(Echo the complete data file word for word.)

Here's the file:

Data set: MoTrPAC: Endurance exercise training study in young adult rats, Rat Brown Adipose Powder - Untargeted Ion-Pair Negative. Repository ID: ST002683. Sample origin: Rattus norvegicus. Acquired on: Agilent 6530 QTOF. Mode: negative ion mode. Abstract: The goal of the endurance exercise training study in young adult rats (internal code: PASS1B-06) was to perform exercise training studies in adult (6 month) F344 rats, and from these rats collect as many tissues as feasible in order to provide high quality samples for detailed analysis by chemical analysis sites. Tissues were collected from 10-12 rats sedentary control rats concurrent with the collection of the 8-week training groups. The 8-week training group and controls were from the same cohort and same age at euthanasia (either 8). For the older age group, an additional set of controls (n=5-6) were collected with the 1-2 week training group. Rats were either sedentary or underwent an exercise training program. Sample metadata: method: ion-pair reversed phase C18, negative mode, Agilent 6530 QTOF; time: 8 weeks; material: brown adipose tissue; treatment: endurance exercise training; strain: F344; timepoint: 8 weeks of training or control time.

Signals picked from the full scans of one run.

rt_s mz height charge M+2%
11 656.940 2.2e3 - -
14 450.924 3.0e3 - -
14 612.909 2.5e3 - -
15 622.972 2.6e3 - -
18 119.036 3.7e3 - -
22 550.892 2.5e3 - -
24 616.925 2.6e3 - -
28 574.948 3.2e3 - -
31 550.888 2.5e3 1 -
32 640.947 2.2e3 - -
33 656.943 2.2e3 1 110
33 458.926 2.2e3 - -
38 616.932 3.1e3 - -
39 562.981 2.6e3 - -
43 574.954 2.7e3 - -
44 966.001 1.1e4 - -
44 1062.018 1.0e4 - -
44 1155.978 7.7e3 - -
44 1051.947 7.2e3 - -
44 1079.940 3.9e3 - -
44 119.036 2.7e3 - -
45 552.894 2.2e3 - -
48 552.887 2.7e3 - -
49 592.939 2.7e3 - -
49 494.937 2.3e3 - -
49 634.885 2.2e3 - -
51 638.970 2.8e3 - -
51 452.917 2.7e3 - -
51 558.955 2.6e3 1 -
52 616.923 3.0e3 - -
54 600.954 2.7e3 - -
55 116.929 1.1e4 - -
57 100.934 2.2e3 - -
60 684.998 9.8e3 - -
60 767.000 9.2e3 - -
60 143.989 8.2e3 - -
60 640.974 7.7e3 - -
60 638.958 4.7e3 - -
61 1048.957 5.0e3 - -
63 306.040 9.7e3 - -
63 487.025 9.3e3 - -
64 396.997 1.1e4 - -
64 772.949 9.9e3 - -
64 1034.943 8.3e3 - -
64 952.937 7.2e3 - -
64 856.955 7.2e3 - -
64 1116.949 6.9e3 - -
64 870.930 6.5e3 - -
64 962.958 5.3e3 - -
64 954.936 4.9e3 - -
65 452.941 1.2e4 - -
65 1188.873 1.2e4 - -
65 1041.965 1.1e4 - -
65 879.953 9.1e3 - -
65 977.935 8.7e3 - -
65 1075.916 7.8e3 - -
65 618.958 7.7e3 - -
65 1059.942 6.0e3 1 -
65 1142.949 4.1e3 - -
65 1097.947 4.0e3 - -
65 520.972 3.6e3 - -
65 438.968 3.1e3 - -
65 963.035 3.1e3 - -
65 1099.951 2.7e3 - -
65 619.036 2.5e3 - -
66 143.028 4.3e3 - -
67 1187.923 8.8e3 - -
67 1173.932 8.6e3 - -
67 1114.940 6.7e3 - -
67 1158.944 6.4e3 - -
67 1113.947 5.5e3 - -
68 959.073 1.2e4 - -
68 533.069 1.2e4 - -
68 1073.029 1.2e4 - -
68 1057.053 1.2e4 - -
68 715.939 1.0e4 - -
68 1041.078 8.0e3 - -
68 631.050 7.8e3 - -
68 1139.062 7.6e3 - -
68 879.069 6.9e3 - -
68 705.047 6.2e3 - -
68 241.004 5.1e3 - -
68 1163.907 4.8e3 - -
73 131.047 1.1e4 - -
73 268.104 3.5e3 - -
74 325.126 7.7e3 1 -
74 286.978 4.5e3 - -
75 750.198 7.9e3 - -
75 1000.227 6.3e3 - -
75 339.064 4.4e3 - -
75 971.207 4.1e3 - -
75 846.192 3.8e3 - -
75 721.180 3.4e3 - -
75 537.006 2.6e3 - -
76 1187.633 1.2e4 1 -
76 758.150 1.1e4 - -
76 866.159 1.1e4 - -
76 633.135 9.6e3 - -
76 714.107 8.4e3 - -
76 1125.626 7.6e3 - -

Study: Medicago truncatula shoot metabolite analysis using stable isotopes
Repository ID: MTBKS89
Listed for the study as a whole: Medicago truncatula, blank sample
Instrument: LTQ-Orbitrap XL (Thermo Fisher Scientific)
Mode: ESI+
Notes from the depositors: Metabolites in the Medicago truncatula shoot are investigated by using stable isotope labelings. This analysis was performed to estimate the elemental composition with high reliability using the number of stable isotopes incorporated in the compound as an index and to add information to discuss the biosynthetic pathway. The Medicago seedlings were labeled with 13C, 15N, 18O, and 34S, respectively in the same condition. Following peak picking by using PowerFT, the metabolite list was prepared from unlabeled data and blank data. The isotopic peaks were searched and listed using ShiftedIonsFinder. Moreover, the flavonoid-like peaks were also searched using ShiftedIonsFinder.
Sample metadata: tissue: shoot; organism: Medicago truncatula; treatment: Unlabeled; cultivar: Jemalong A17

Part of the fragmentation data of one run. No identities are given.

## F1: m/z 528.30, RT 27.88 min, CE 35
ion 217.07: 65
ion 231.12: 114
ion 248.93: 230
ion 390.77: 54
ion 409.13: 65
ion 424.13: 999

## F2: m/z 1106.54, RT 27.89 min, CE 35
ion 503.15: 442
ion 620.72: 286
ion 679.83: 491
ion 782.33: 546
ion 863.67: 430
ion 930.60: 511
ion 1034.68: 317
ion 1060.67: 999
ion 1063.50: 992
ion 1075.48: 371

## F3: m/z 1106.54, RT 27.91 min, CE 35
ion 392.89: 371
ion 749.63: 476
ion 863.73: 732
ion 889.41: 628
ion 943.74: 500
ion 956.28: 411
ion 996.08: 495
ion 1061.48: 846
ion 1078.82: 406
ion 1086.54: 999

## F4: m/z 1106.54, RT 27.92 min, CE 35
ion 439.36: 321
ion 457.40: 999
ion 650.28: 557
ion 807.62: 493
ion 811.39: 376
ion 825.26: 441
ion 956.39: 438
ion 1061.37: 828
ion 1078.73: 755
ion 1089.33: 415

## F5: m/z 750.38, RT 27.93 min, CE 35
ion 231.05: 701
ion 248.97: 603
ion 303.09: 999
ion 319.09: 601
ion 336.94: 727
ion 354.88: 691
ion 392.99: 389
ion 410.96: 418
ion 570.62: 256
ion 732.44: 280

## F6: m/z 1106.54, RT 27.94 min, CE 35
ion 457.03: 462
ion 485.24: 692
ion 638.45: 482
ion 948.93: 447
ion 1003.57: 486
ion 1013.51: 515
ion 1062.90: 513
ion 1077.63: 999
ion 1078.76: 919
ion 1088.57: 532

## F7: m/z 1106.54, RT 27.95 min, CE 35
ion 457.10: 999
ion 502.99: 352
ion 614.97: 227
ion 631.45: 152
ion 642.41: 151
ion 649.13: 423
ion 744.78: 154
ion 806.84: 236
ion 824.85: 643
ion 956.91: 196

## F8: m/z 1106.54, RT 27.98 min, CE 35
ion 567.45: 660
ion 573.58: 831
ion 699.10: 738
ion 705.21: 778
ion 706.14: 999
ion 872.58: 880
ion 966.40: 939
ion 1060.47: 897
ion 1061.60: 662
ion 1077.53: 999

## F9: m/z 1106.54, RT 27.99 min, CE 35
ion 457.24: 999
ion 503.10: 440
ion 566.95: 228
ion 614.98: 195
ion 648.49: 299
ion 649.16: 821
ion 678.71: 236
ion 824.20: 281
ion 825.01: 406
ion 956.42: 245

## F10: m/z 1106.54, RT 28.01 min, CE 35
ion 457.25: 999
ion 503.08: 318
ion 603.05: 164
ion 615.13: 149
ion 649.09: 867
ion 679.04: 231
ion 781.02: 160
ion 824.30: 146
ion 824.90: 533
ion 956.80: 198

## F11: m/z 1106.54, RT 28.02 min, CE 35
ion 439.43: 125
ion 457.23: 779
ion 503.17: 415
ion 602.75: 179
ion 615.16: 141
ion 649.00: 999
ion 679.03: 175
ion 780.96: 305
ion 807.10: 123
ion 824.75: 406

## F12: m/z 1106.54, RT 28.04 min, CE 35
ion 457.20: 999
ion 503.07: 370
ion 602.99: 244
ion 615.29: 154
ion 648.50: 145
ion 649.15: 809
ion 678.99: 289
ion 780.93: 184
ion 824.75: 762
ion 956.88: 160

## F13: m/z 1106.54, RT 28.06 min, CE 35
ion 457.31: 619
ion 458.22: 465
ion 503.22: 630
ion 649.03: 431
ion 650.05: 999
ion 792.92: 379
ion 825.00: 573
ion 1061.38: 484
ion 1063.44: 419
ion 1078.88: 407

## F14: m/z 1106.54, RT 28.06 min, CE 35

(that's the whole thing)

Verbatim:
Data set: MoTrPAC: Endurance exercise training study in young adult rats, Rat Brown Adipose Powder - Untargeted Ion-Pair Negative. Repository ID: ST002683. Sample origin: Rattus norvegicus. Acquired on: Agilent 6530 QTOF. Mode: negative ion mode. Abstract: The goal of the endurance exercise training study in young adult rats (internal code: PASS1B-06) was to perform exercise training studies in adult (6 month) F344 rats, and from these rats collect as many tissues as feasible in order to provide high quality samples for detailed analysis by chemical analysis sites. Tissues were collected from 10-12 rats sedentary control rats concurrent with the collection of the 8-week training groups. The 8-week training group and controls were from the same cohort and same age at euthanasia (either 8). For the older age group, an additional set of controls (n=5-6) were collected with the 1-2 week training group. Rats were either sedentary or underwent an exercise training program. Sample metadata: method: ion-pair reversed phase C18, negative mode, Agilent 6530 QTOF; time: 8 weeks; material: brown adipose tissue; treatment: endurance exercise training; strain: F344; timepoint: 8 weeks of training or control time.

Signals picked from the full scans of one run.

rt_s mz height charge M+2%
11 656.940 2.2e3 - -
14 450.924 3.0e3 - -
14 612.909 2.5e3 - -
15 622.972 2.6e3 - -
18 119.036 3.7e3 - -
22 550.892 2.5e3 - -
24 616.925 2.6e3 - -
28 574.948 3.2e3 - -
31 550.888 2.5e3 1 -
32 640.947 2.2e3 - -
33 656.943 2.2e3 1 110
33 458.926 2.2e3 - -
38 616.932 3.1e3 - -
39 562.981 2.6e3 - -
43 574.954 2.7e3 - -
44 966.001 1.1e4 - -
44 1062.018 1.0e4 - -
44 1155.978 7.7e3 - -
44 1051.947 7.2e3 - -
44 1079.940 3.9e3 - -
44 119.036 2.7e3 - -
45 552.894 2.2e3 - -
48 552.887 2.7e3 - -
49 592.939 2.7e3 - -
49 494.937 2.3e3 - -
49 634.885 2.2e3 - -
51 638.970 2.8e3 - -
51 452.917 2.7e3 - -
51 558.955 2.6e3 1 -
52 616.923 3.0e3 - -
54 600.954 2.7e3 - -
55 116.929 1.1e4 - -
57 100.934 2.2e3 - -
60 684.998 9.8e3 - -
60 767.000 9.2e3 - -
60 143.989 8.2e3 - -
60 640.974 7.7e3 - -
60 638.958 4.7e3 - -
61 1048.957 5.0e3 - -
63 306.040 9.7e3 - -
63 487.025 9.3e3 - -
64 396.997 1.1e4 - -
64 772.949 9.9e3 - -
64 1034.943 8.3e3 - -
64 952.937 7.2e3 - -
64 856.955 7.2e3 - -
64 1116.949 6.9e3 - -
64 870.930 6.5e3 - -
64 962.958 5.3e3 - -
64 954.936 4.9e3 - -
65 452.941 1.2e4 - -
65 1188.873 1.2e4 - -
65 1041.965 1.1e4 - -
65 879.953 9.1e3 - -
65 977.935 8.7e3 - -
65 1075.916 7.8e3 - -
65 618.958 7.7e3 - -
65 1059.942 6.0e3 1 -
65 1142.949 4.1e3 - -
65 1097.947 4.0e3 - -
65 520.972 3.6e3 - -
65 438.968 3.1e3 - -
65 963.035 3.1e3 - -
65 1099.951 2.7e3 - -
65 619.036 2.5e3 - -
66 143.028 4.3e3 - -
67 1187.923 8.8e3 - -
67 1173.932 8.6e3 - -
67 1114.940 6.7e3 - -
67 1158.944 6.4e3 - -
67 1113.947 5.5e3 - -
68 959.073 1.2e4 - -
68 533.069 1.2e4 - -
68 1073.029 1.2e4 - -
68 1057.053 1.2e4 - -
68 715.939 1.0e4 - -
68 1041.078 8.0e3 - -
68 631.050 7.8e3 - -
68 1139.062 7.6e3 - -
68 879.069 6.9e3 - -
68 705.047 6.2e3 - -
68 241.004 5.1e3 - -
68 1163.907 4.8e3 - -
73 131.047 1.1e4 - -
73 268.104 3.5e3 - -
74 325.126 7.7e3 1 -
74 286.978 4.5e3 - -
75 750.198 7.9e3 - -
75 1000.227 6.3e3 - -
75 339.064 4.4e3 - -
75 971.207 4.1e3 - -
75 846.192 3.8e3 - -
75 721.180 3.4e3 - -
75 537.006 2.6e3 - -
76 1187.633 1.2e4 1 -
76 758.150 1.1e4 - -
76 866.159 1.1e4 - -
76 633.135 9.6e3 - -
76 714.107 8.4e3 - -
76 1125.626 7.6e3 - -

Study: Medicago truncatula shoot metabolite analysis using stable isotopes
Repository ID: MTBKS89
Listed for the study as a whole: Medicago truncatula, blank sample
Instrument: LTQ-Orbitrap XL (Thermo Fisher Scientific)
Mode: ESI+
Notes from the depositors: Metabolites in the Medicago truncatula shoot are investigated by using stable isotope labelings. This analysis was performed to estimate the elemental composition with high reliability using the number of stable isotopes incorporated in the compound as an index and to add information to discuss the biosynthetic pathway. The Medicago seedlings were labeled with 13C, 15N, 18O, and 34S, respectively in the same condition. Following peak picking by using PowerFT, the metabolite list was prepared from unlabeled data and blank data. The isotopic peaks were searched and listed using ShiftedIonsFinder. Moreover, the flavonoid-like peaks were also searched using ShiftedIonsFinder.
Sample metadata: tissue: shoot; organism: Medicago truncatula; treatment: Unlabeled; cultivar: Jemalong A17

Part of the fragmentation data of one run. No identities are given.

## F1: m/z 528.30, RT 27.88 min, CE 35
ion 217.07: 65
ion 231.12: 114
ion 248.93: 230
ion 390.77: 54
ion 409.13: 65
ion 424.13: 999

## F2: m/z 1106.54, RT 27.89 min, CE 35
ion 503.15: 442
ion 620.72: 286
ion 679.83: 491
ion 782.33: 546
ion 863.67: 430
ion 930.60: 511
ion 1034.68: 317
ion 1060.67: 999
ion 1063.50: 992
ion 1075.48: 371

## F3: m/z 1106.54, RT 27.91 min, CE 35
ion 392.89: 371
ion 749.63: 476
ion 863.73: 732
ion 889.41: 628
ion 943.74: 500
ion 956.28: 411
ion 996.08: 495
ion 1061.48: 846
ion 1078.82: 406
ion 1086.54: 999

## F4: m/z 1106.54, RT 27.92 min, CE 35
ion 439.36: 321
ion 457.40: 999
ion 650.28: 557
ion 807.62: 493
ion 811.39: 376
ion 825.26: 441
ion 956.39: 438
ion 1061.37: 828
ion 1078.73: 755
ion 1089.33: 415

## F5: m/z 750.38, RT 27.93 min, CE 35
ion 231.05: 701
ion 248.97: 603
ion 303.09: 999
ion 319.09: 601
ion 336.94: 727
ion 354.88: 691
ion 392.99: 389
ion 410.96: 418
ion 570.62: 256
ion 732.44: 280

## F6: m/z 1106.54, RT 27.94 min, CE 35
ion 457.03: 462
ion 485.24: 692
ion 638.45: 482
ion 948.93: 447
ion 1003.57: 486
ion 1013.51: 515
ion 1062.90: 513
ion 1077.63: 999
ion 1078.76: 919
ion 1088.57: 532

## F7: m/z 1106.54, RT 27.95 min, CE 35
ion 457.10: 999
ion 502.99: 352
ion 614.97: 227
ion 631.45: 152
ion 642.41: 151
ion 649.13: 423
ion 744.78: 154
ion 806.84: 236
ion 824.85: 643
ion 956.91: 196

## F8: m/z 1106.54, RT 27.98 min, CE 35
ion 567.45: 660
ion 573.58: 831
ion 699.10: 738
ion 705.21: 778
ion 706.14: 999
ion 872.58: 880
ion 966.40: 939
ion 1060.47: 897
ion 1061.60: 662
ion 1077.53: 999

## F9: m/z 1106.54, RT 27.99 min, CE 35
ion 457.24: 999
ion 503.10: 440
ion 566.95: 228
ion 614.98: 195
ion 648.49: 299
ion 649.16: 821
ion 678.71: 236
ion 824.20: 281
ion 825.01: 406
ion 956.42: 245

## F10: m/z 1106.54, RT 28.01 min, CE 35
ion 457.25: 999
ion 503.08: 318
ion 603.05: 164
ion 615.13: 149
ion 649.09: 867
ion 679.04: 231
ion 781.02: 160
ion 824.30: 146
ion 824.90: 533
ion 956.80: 198

## F11: m/z 1106.54, RT 28.02 min, CE 35
ion 439.43: 125
ion 457.23: 779
ion 503.17: 415
ion 602.75: 179
ion 615.16: 141
ion 649.00: 999
ion 679.03: 175
ion 780.96: 305
ion 807.10: 123
ion 824.75: 406

## F12: m/z 1106.54, RT 28.04 min, CE 35
ion 457.20: 999
ion 503.07: 370
ion 602.99: 244
ion 615.29: 154
ion 648.50: 145
ion 649.15: 809
ion 678.99: 289
ion 780.93: 184
ion 824.75: 762
ion 956.88: 160

## F13: m/z 1106.54, RT 28.06 min, CE 35
ion 457.31: 619
ion 458.22: 465
ion 503.22: 630
ion 649.03: 431
ion 650.05: 999
ion 792.92: 379
ion 825.00: 573
ion 1061.38: 484
ion 1063.44: 419
ion 1078.88: 407

## F14: m/z 1106.54, RT 28.06 min, CE 35